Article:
Zoonoses Associated with Reptiles & Amphibians

Zoonoses Associated with Reptiles & Amphibians

This document provides information on various diseases that can be passed from aquatic, semi-aquatic and terrestrial reptiles and amphibians to people. The zoonotic diseases associated with reptile and amphibian contact are primarily bacterial infections. These include Salmonella, Mycobacterium, Campylobacter, Aeromonas, Escherichia coli, Klebsiella, Serratia and Flavobacterium meningosepticum.  Often these infections do not make animals appear ill but can cause serious illness in humans. Persons with specific medical conditions such as a chronic illness, immunodeficiency and pregnancy may be at higher risk of developing disease or complications from a zoonotic disease and should consult with their physician before working with animals. Additional information on zoonotic diseases can be found on the Center for Disease Control and Prevention Website, Healthy Pets, Healthy People.

Any reptile or amphibian may be infected with Salmonella. Clinical symptoms of salmonellosis in reptiles and amphibians can include lack of appetite, diarrhea and lethargy but many animals may be infected carriers and show no symptoms at all. Humans acquire the infection via poor hygiene and accidental ingestion of contaminated feces, water or other contaminated materials. Infected humans can develop fever, abdominal cramps, diarrhea with or without blood and less commonly arthritis, pneumonia and septicemia.  More severe illness is likely to occur in susceptible people such as children under 5, the elderly, and people who have lowered natural resistance to disease due to pregnancy, cancer, chemotherapy, organ transplants, diabetes, liver problems or other diseases.

Reptiles and amphibians can carry various atypical Mycobacterium species including Mycobacterium marinum, M. fortuitum and M. chelonae. All can be associated with acute or chronic disease, but many animals are long-term carriers before clinical disease is detected. If any carries show any signs of disease, these can be in the form of skin lesions or deformed bones. People acquire these bacteria via contact with contaminated water or infected animals. Persons infected with mycobacteriosis may develop “fish tank granulomas” which appear as skin ulcers or nodules usually on the hands. Immunosuppressed persons can develop lymphadenitis & pulmonary disease similar to tuberculosis or more severe disseminated disease.

Campylobacter, Aeromonas, Edwardsiella, Escherichia coli, Klebsiella, Serratia and Flavobacterium meningosepticum and other bacteria are pathogens which may be transmitted by contact with abraded skin or wounds or accidental ingestion of feces, contaminated water or other materials. In animals, the disease may present as discoloration of the limbs (amphibians) or thins (fish). Contact may result in wound infections and ingestion can result in gastroenteritis with vomiting and diarrhea. More severe & potentially life-threatening disease and septicemia may occur in immunosuppressed persons.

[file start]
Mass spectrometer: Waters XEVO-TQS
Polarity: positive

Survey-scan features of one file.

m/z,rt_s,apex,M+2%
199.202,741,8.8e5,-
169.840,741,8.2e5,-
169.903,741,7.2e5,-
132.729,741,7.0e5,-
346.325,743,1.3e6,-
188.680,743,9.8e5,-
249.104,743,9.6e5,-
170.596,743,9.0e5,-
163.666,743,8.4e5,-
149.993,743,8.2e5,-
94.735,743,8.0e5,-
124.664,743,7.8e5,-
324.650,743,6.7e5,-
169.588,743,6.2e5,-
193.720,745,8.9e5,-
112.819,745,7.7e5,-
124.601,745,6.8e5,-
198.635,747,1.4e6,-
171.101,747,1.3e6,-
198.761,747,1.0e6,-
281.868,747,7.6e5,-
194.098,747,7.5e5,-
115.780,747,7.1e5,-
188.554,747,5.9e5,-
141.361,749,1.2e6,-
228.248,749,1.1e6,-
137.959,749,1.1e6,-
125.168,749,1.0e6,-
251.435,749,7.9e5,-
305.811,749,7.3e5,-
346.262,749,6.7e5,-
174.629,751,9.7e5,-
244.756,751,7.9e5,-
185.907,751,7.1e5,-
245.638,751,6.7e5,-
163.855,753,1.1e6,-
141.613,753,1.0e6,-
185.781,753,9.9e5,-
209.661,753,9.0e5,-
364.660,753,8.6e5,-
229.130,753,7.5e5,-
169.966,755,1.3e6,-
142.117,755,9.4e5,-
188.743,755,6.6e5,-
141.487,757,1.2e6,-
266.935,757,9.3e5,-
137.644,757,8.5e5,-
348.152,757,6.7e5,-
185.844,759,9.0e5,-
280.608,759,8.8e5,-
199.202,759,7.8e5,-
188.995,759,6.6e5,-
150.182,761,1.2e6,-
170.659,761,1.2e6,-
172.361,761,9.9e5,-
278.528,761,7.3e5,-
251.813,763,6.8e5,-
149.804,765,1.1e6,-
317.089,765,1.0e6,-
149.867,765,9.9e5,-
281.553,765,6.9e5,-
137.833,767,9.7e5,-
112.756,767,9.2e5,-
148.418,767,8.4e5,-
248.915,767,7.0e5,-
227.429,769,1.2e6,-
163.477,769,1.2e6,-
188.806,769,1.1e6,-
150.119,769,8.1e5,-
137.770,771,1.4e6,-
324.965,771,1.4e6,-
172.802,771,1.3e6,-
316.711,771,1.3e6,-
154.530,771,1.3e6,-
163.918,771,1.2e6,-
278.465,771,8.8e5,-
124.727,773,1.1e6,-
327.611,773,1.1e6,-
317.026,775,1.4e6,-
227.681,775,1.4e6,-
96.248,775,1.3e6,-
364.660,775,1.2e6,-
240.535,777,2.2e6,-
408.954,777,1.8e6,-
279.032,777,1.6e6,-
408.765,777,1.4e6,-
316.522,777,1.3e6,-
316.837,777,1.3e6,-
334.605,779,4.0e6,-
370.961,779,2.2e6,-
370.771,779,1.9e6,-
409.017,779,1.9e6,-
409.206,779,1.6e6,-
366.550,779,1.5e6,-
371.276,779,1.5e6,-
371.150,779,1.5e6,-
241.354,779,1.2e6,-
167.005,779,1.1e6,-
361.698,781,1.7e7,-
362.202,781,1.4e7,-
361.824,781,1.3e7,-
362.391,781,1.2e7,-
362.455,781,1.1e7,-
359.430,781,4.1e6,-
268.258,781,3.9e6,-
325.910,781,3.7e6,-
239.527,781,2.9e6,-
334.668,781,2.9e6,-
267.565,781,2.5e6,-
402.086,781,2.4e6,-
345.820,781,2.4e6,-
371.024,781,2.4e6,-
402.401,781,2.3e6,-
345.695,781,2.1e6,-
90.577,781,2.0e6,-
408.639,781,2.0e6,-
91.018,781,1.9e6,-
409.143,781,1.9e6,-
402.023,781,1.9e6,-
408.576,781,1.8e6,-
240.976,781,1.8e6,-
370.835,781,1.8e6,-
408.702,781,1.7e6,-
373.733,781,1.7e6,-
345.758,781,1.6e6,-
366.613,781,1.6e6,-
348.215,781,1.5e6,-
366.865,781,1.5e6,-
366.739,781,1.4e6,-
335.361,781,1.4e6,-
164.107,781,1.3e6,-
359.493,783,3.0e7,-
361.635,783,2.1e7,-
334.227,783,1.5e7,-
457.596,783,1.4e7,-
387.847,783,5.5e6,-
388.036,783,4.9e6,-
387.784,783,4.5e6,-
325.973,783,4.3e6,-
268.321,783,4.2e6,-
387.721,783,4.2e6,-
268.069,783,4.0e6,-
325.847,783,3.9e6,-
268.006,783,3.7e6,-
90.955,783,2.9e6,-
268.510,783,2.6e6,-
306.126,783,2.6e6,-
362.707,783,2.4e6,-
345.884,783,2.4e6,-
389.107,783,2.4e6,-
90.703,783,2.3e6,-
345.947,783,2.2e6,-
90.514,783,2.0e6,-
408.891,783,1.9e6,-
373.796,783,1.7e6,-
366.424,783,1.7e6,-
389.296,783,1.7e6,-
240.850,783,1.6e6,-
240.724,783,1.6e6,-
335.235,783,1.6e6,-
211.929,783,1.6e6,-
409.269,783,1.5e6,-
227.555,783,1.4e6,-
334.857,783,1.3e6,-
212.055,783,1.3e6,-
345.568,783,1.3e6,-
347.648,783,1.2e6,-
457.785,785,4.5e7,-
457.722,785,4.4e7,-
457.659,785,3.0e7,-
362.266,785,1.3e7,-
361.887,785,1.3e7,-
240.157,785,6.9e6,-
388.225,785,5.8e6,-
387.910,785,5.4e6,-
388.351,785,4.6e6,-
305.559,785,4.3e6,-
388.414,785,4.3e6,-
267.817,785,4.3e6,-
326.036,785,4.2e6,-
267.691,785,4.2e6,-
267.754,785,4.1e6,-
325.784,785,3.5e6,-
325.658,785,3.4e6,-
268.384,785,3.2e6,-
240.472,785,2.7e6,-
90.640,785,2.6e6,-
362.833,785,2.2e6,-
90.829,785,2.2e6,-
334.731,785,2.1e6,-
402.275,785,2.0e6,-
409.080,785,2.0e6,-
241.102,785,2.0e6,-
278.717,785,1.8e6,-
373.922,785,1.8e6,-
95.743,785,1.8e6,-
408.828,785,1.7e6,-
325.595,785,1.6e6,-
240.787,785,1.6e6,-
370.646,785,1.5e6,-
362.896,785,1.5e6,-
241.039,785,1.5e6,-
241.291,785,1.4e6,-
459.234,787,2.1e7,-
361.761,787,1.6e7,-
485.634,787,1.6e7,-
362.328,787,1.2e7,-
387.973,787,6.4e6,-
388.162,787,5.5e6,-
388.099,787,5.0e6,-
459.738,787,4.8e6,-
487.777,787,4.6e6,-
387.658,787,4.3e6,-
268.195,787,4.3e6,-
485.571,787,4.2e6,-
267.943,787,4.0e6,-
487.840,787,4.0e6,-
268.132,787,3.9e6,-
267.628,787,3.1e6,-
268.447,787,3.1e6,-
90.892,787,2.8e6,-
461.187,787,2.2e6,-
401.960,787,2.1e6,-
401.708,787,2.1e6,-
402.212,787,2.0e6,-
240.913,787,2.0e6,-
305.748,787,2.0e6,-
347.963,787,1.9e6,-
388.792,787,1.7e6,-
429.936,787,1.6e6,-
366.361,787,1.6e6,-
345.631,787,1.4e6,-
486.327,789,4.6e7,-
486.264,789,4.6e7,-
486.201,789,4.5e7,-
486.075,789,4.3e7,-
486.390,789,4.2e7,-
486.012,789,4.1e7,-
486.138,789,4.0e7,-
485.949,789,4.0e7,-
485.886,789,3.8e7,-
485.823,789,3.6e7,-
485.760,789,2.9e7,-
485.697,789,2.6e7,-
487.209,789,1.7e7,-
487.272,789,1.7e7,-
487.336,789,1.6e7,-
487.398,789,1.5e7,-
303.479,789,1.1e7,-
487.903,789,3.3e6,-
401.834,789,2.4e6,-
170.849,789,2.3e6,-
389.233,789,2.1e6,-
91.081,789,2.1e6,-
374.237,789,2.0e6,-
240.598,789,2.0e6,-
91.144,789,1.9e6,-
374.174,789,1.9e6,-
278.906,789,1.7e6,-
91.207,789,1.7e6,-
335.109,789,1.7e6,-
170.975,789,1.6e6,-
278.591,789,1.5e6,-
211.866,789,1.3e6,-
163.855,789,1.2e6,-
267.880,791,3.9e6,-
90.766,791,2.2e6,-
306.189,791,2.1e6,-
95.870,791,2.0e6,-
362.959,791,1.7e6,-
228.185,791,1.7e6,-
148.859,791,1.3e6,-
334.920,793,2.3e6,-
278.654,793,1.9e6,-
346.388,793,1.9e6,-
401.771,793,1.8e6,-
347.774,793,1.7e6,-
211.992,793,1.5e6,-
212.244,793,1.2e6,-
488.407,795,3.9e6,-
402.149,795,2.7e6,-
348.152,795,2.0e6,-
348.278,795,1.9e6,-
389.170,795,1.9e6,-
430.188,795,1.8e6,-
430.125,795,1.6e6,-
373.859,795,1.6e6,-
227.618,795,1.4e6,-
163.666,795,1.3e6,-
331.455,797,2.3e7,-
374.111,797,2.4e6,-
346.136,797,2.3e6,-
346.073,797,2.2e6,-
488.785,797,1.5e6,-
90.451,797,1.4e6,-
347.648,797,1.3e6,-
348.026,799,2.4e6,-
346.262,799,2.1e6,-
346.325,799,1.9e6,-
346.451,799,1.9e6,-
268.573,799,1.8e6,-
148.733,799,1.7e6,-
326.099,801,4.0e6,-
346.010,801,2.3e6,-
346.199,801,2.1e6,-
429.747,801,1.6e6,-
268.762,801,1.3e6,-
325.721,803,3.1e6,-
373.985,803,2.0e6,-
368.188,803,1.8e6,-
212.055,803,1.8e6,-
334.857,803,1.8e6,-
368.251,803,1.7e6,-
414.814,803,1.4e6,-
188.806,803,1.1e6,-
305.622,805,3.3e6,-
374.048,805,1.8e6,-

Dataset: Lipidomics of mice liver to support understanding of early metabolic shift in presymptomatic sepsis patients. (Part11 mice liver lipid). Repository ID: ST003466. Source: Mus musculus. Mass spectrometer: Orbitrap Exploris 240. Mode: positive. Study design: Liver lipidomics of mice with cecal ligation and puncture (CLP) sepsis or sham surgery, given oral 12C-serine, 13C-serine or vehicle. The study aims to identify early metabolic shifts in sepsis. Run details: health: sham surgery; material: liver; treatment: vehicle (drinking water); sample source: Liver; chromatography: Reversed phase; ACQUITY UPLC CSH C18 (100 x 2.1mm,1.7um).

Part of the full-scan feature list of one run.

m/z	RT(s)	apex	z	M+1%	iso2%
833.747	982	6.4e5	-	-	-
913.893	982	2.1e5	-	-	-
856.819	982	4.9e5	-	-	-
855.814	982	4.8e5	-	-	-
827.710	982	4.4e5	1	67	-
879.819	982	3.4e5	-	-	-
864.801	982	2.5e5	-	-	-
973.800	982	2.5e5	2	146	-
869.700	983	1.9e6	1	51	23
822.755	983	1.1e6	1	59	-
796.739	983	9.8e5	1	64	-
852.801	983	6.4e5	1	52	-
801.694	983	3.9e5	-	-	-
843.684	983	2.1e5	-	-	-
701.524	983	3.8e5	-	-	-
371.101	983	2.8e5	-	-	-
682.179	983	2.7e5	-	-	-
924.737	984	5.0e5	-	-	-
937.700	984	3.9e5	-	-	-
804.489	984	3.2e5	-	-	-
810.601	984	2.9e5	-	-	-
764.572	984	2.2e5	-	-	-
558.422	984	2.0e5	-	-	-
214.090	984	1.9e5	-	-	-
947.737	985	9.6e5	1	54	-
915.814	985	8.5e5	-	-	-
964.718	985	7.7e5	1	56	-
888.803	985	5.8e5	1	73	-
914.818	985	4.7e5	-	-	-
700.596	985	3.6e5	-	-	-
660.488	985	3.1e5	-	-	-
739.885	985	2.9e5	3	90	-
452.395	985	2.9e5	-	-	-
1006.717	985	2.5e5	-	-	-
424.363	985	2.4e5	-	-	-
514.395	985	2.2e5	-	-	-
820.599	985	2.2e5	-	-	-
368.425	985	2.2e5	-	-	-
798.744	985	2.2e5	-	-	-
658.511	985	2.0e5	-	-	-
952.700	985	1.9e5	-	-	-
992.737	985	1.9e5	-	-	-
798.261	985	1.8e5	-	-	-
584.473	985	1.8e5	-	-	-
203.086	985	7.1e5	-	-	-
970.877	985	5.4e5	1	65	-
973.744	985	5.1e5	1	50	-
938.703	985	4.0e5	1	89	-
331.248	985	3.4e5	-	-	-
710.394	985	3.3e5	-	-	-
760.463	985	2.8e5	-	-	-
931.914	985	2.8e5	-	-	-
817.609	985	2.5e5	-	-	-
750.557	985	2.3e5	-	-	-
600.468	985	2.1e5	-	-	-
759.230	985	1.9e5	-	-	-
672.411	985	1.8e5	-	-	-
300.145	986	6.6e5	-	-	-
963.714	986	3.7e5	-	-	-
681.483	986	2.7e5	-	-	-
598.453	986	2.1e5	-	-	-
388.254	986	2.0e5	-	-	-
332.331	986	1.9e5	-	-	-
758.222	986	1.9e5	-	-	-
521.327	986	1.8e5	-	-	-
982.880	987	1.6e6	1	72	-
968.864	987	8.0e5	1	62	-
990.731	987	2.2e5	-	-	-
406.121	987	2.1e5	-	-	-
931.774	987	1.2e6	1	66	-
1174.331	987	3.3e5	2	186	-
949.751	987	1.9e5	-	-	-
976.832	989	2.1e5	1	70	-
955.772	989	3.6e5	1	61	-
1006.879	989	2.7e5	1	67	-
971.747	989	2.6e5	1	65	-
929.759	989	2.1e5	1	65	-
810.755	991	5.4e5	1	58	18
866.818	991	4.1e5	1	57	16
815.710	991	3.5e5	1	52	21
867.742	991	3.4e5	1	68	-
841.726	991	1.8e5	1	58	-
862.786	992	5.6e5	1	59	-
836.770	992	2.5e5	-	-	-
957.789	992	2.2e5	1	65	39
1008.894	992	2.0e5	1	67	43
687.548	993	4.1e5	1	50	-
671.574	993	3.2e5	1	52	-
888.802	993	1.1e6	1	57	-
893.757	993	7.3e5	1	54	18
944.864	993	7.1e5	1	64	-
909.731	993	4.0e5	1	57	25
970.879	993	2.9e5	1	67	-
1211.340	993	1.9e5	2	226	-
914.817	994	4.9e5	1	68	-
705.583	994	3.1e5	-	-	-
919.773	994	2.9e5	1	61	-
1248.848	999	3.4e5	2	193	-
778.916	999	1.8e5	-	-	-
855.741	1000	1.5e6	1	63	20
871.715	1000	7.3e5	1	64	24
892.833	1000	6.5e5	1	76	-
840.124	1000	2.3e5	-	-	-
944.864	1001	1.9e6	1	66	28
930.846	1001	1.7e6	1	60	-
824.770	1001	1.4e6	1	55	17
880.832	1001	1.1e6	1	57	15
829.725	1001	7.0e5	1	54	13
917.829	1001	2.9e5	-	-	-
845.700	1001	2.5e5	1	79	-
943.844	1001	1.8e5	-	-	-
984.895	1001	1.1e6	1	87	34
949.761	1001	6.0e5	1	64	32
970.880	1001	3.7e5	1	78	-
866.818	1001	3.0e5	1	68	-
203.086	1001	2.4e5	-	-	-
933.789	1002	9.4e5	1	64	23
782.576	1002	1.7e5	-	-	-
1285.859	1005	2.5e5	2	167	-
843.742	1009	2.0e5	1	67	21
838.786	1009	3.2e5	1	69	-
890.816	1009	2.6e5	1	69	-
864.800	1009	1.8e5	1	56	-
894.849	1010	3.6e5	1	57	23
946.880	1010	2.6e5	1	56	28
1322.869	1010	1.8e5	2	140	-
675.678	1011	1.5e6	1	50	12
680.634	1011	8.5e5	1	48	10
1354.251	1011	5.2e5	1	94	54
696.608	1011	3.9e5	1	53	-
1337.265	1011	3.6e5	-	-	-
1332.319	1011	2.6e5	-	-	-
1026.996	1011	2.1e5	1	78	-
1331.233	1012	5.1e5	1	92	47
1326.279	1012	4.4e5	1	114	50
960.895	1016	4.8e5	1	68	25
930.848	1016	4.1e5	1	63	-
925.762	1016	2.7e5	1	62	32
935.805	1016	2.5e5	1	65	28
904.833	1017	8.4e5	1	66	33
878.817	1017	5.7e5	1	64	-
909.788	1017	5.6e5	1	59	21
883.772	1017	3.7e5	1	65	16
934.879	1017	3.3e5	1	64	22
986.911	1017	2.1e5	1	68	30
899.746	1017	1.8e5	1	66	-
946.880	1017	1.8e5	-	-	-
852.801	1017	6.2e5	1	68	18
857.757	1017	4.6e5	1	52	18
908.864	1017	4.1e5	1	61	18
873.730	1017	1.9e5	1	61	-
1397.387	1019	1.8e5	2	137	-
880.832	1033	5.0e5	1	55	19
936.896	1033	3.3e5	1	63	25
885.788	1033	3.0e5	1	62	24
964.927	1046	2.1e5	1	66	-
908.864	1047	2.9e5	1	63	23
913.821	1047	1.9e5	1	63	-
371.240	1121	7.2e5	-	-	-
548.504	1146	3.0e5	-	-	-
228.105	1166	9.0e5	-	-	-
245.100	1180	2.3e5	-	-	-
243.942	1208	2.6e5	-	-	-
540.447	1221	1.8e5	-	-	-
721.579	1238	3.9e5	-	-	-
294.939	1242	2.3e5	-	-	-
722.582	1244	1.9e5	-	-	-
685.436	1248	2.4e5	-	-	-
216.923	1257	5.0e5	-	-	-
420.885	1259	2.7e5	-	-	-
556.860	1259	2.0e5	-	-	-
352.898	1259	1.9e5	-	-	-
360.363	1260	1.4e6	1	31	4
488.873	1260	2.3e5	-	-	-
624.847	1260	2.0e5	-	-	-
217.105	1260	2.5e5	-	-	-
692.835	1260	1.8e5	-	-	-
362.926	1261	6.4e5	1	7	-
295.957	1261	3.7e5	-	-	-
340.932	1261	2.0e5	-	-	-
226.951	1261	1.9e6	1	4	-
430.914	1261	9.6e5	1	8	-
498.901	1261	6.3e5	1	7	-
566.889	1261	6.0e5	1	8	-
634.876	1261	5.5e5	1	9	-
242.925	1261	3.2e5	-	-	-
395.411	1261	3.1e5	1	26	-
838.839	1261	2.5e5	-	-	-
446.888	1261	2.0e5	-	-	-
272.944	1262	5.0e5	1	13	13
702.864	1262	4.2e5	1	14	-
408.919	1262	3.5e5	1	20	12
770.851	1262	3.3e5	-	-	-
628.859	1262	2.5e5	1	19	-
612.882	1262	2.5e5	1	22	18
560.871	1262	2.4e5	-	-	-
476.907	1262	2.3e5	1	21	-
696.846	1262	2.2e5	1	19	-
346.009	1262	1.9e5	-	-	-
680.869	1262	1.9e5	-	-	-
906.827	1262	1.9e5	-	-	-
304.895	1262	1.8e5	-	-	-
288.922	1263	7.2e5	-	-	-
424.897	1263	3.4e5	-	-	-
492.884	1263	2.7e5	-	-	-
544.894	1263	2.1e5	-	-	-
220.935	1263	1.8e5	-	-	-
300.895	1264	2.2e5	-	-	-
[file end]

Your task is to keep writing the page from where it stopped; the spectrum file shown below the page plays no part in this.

In addition to infectious diseases, many species of reptiles and amphibians are venomous. Facilities with venomous animals must have safety procedures in place to prevent contact as well as an action plan in the event of a venom exposure. Lastly, several species of reptiles and amphibians are carnivorous and are fed rodents, fish or other species of prey animals.  Please refer to the zoonoses fact sheets for information regarding those animal species.


Transmission of zoonotic diseases from animals is primarily by direct contact, indirect contact with insect vectors and contaminated inanimate objects, oral ingestion or inhalation of aerosolized materials. We can protect ourselves from most diseases by using the following basic hygiene procedures:

  • Do not eat, drink, apply cosmetics or use tobacco products while handling animals or in animal housing areas.
  • Wear eye and respiratory protection when appropriate.
  • Handle animals safely to prevent bites or scratches. Thoroughly wash any wounds and report injuries.
  • Wear gloves and/or protective sleeves when handling contaminated water, animals, animal tissues, body fluids and waste, and wash hands after contact.
  • Wear dedicated protective clothing such as a laboratory coat, coveralls or apron when handling animals. Launder the soiled clothing separate from your personal clothes and preferably at the animal facility.
  • Cover abraded skin, cuts, scrapes or sores and do not allow wound contact with animals, animal contaminated materials or aquarium water. Persons with infected wounds indicated by swelling, redness, pain and draining fluids with or without a fever should seek medical treatment.
  • Keep animal areas clean and disinfect equipment after using it on animals or in animal areas. Use cleaning techniques that do not aerosolize contaminated water or other materials.

Most importantly, familiarize yourself about the animals that you will be working with and the potential zoonotic diseases associated with each species. If at any time, you suspect that you have acquired a zoonotic disease, inform your supervisor and seek medical care.


**Prepared by Office of the Campus Veterinarian and the Office of Research Assurances January 2021